Mayor has valid points and then he has points I just don’t agree with. On one side the youth are trying to create things because they need an outlet. But on the other side, sideshows are dangerous man. I’ve seen people get hit and killed. I’ve seen violence breakout

because of the negative impact that it caused. I’ve seen things happen. Is it for me to judge how they deal with it?

Lock: The damage has already been done. The school systems are jacked up. The music and art departments are all shut down. They are suffering.

AllHipHop.com: So the issue is not about legalizing or not legalizing sideshows as much as it is about providing good education and solid recreational outlets for kids in safe places?

EA-Ski: Of course. I go into East Oakland everyday. I see these kids man. They are cyring for help. For something. That’s why music is so important to them. There are no other programs to keep these kids motivated. That’s how Hip-Hop started. Cats were suppressed for so long. They were like, I gotta get this out- “Broken

glass everywhere.”

AllHipHop.com: Ski, you seem to have incorporated a new style of production on this CD. I don’t have a real word for it accept to say that it sounds like you have brought in some 80’s epic Rock elements and still managed to keep it grimy. Tell me about how you came to bring in these new elements into you’re your music.

EA-Ski: Well you know me and Blackjack used to produce for

Spice-1 back in the day. These guys are talented. It never was just a EA-Ski and CMT thing. This was about making the best album you could possibly make. Left brought a lot of dope production to the table as well. Me, Blackjack and CMT came in on the second revise of this record. When I hear these guys rap there’s just certain things that fit. The stories they are telling are so vivid you can see it. If you know anything about 70’s and 80’s music it painted a picture. We’re trying to make the music and the lyrics become one. [But people don’t realize,] Left produced like 70-80% of the album. Because he had concepts that fit what they were doing. We came in and tried to give him an edge that we do, and string it all together.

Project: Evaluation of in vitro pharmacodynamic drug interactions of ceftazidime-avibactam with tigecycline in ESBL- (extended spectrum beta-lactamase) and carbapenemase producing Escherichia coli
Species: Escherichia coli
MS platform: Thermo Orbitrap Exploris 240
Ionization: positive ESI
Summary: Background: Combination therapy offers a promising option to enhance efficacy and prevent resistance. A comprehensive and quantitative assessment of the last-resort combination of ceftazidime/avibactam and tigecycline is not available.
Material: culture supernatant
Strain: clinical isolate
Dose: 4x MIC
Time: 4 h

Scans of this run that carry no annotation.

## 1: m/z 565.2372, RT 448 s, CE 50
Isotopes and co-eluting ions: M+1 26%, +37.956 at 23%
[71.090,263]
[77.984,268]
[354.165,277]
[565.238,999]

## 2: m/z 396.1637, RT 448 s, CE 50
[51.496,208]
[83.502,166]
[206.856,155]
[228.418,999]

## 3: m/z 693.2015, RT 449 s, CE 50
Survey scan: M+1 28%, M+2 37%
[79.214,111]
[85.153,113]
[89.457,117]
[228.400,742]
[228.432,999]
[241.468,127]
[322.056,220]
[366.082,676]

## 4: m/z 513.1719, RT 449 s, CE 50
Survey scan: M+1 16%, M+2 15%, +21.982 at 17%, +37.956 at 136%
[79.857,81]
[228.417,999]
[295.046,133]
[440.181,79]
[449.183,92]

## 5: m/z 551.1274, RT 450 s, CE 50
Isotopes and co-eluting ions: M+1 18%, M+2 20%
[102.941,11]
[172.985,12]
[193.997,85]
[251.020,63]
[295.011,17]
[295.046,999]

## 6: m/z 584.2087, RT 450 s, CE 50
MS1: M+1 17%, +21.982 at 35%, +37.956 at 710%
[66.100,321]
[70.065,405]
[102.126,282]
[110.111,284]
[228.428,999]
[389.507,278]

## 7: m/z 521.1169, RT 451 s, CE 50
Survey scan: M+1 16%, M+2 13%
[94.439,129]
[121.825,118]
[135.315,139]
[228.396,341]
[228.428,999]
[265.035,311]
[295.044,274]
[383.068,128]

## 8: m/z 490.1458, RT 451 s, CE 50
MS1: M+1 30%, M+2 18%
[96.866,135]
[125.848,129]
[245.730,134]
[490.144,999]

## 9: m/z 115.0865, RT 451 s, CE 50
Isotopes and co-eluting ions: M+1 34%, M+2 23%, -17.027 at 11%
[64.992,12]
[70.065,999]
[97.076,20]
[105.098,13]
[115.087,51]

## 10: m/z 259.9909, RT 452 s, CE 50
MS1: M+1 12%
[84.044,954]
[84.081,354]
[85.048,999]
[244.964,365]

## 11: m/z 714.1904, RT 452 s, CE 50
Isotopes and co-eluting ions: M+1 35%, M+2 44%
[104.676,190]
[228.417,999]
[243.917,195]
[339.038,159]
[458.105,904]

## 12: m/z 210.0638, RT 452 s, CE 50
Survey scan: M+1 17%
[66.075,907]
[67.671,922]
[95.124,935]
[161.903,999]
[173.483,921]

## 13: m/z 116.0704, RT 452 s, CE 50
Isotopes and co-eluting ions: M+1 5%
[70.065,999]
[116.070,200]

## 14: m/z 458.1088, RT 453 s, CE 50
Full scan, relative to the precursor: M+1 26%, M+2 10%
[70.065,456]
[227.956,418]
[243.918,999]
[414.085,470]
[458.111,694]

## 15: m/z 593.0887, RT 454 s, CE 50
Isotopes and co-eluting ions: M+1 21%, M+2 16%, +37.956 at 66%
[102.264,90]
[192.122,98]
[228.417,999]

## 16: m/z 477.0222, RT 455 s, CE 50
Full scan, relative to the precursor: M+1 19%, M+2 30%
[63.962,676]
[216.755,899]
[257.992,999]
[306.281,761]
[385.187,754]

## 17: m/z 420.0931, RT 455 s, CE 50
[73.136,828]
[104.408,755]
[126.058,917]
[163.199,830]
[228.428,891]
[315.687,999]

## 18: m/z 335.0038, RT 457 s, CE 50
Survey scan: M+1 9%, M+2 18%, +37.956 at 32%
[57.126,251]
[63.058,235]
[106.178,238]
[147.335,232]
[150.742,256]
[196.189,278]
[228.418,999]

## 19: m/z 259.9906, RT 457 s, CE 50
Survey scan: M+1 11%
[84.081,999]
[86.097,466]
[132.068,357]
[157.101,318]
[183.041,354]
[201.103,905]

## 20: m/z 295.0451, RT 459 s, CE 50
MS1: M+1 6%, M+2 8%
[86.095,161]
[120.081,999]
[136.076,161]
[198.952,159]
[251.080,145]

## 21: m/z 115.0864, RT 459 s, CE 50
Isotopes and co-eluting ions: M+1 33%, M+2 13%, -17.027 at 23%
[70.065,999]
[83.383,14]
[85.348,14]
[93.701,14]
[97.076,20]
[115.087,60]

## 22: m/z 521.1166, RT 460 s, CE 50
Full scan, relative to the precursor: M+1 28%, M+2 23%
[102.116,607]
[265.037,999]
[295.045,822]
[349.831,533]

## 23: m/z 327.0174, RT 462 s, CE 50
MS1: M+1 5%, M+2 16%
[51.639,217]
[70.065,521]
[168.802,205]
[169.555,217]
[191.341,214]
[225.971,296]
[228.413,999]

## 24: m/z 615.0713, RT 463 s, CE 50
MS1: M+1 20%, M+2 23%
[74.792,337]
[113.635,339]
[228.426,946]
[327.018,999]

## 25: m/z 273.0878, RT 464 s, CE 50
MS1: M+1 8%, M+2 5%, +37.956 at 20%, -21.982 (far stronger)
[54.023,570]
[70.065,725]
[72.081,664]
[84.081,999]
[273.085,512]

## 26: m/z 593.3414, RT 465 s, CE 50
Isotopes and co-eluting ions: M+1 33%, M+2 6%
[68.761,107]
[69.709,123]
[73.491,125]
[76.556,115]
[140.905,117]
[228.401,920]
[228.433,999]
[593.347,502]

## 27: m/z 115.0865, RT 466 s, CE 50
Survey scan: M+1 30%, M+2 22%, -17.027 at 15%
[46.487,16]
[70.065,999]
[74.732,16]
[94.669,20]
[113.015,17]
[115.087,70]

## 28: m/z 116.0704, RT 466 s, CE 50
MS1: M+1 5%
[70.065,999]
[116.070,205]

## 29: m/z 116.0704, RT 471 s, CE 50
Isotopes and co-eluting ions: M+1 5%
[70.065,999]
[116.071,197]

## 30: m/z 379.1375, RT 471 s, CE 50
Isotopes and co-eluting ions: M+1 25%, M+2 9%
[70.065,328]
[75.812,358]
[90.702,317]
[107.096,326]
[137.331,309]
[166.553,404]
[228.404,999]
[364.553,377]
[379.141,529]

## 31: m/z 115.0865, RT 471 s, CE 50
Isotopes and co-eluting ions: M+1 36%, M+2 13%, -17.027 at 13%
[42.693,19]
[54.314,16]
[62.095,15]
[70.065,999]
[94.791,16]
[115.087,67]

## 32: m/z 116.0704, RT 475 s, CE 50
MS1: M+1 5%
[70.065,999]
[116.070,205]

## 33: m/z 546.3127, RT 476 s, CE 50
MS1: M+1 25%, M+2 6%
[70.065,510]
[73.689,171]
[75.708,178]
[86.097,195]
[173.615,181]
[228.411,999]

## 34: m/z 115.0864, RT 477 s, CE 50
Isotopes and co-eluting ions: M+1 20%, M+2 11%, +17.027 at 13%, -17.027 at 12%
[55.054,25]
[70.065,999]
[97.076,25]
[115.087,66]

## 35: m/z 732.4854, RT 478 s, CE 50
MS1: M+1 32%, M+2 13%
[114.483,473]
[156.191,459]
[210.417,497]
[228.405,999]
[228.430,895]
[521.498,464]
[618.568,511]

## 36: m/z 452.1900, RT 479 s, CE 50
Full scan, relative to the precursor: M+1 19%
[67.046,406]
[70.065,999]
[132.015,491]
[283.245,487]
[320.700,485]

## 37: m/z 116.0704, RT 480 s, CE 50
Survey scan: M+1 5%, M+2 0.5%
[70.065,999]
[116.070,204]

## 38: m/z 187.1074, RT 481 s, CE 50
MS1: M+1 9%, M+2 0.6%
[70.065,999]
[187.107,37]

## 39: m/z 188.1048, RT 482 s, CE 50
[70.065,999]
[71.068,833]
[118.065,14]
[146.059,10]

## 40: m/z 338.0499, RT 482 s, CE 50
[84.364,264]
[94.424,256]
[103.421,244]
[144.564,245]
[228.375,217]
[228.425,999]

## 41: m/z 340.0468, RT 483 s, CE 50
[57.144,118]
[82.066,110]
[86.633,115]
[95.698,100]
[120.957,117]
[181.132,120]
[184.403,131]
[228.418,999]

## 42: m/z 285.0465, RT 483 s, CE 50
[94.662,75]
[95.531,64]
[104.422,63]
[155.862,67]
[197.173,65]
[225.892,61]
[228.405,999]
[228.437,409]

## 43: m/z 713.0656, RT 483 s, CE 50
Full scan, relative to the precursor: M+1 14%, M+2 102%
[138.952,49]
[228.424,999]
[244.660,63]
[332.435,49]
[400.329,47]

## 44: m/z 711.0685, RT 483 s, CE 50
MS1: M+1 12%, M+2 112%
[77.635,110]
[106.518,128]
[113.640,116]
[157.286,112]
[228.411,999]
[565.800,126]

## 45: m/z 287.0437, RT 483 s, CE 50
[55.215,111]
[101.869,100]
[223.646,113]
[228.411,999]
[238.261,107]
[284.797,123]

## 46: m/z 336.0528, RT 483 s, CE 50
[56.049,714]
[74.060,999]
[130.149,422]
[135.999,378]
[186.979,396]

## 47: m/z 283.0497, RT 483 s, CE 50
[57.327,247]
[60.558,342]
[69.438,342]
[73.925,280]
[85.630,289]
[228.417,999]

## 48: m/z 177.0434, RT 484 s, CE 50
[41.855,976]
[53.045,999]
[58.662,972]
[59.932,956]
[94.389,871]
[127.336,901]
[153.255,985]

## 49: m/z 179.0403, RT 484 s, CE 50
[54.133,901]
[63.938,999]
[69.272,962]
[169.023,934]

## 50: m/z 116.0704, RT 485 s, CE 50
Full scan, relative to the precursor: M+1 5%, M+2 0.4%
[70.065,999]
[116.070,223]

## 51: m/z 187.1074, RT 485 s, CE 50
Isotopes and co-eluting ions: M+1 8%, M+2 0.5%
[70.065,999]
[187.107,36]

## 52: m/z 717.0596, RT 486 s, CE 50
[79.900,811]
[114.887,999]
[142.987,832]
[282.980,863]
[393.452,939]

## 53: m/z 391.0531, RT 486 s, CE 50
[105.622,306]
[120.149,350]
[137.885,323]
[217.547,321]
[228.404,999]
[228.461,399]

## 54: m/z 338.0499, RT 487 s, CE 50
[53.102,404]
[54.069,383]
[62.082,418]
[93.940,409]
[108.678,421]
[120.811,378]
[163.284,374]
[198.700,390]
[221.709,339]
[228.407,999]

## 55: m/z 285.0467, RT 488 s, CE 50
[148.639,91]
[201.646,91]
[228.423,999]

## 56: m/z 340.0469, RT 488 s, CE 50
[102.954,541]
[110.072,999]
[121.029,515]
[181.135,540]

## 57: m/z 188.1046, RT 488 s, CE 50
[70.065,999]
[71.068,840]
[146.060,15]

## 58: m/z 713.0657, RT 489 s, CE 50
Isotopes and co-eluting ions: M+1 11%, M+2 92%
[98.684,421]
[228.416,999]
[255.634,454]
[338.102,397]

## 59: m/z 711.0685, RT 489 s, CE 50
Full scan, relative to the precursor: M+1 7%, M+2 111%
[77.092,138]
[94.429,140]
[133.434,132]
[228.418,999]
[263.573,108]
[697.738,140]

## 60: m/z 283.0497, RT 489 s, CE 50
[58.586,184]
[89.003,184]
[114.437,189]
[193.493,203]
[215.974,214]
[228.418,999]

AllHipHop.com: As a Muslim, there is a lot of madness going on in London, Iraq and other parts of the world. What are your biggest concerns with Islam right now?

Left: My biggest concern is being blamed for the acts of men. Islam, is perfect. Islam does not give directions to murder children and innocent people. That’s actually haram [forbidden] for you to blow up a building. But a lot of people don’t take the time to understand

Islam to learn that it’s forbidden. If a person is doing it saying it’s with the cause of Islam then that person is not telling the truth. Islam does not promote that. It’s not in the Qu’ran.

I think it’s unfortunate that whoever is behind what is goin on is putting a very bad face on Islam. Islam is not being represented well [when these things happen]. Islam takes care of the people. It takes care of the women. It takes care of the children.

Adisa Banjoko is author of the upcoming book “Lyrical

Swords Vol. 2: Westside Rebellion”. Check out now at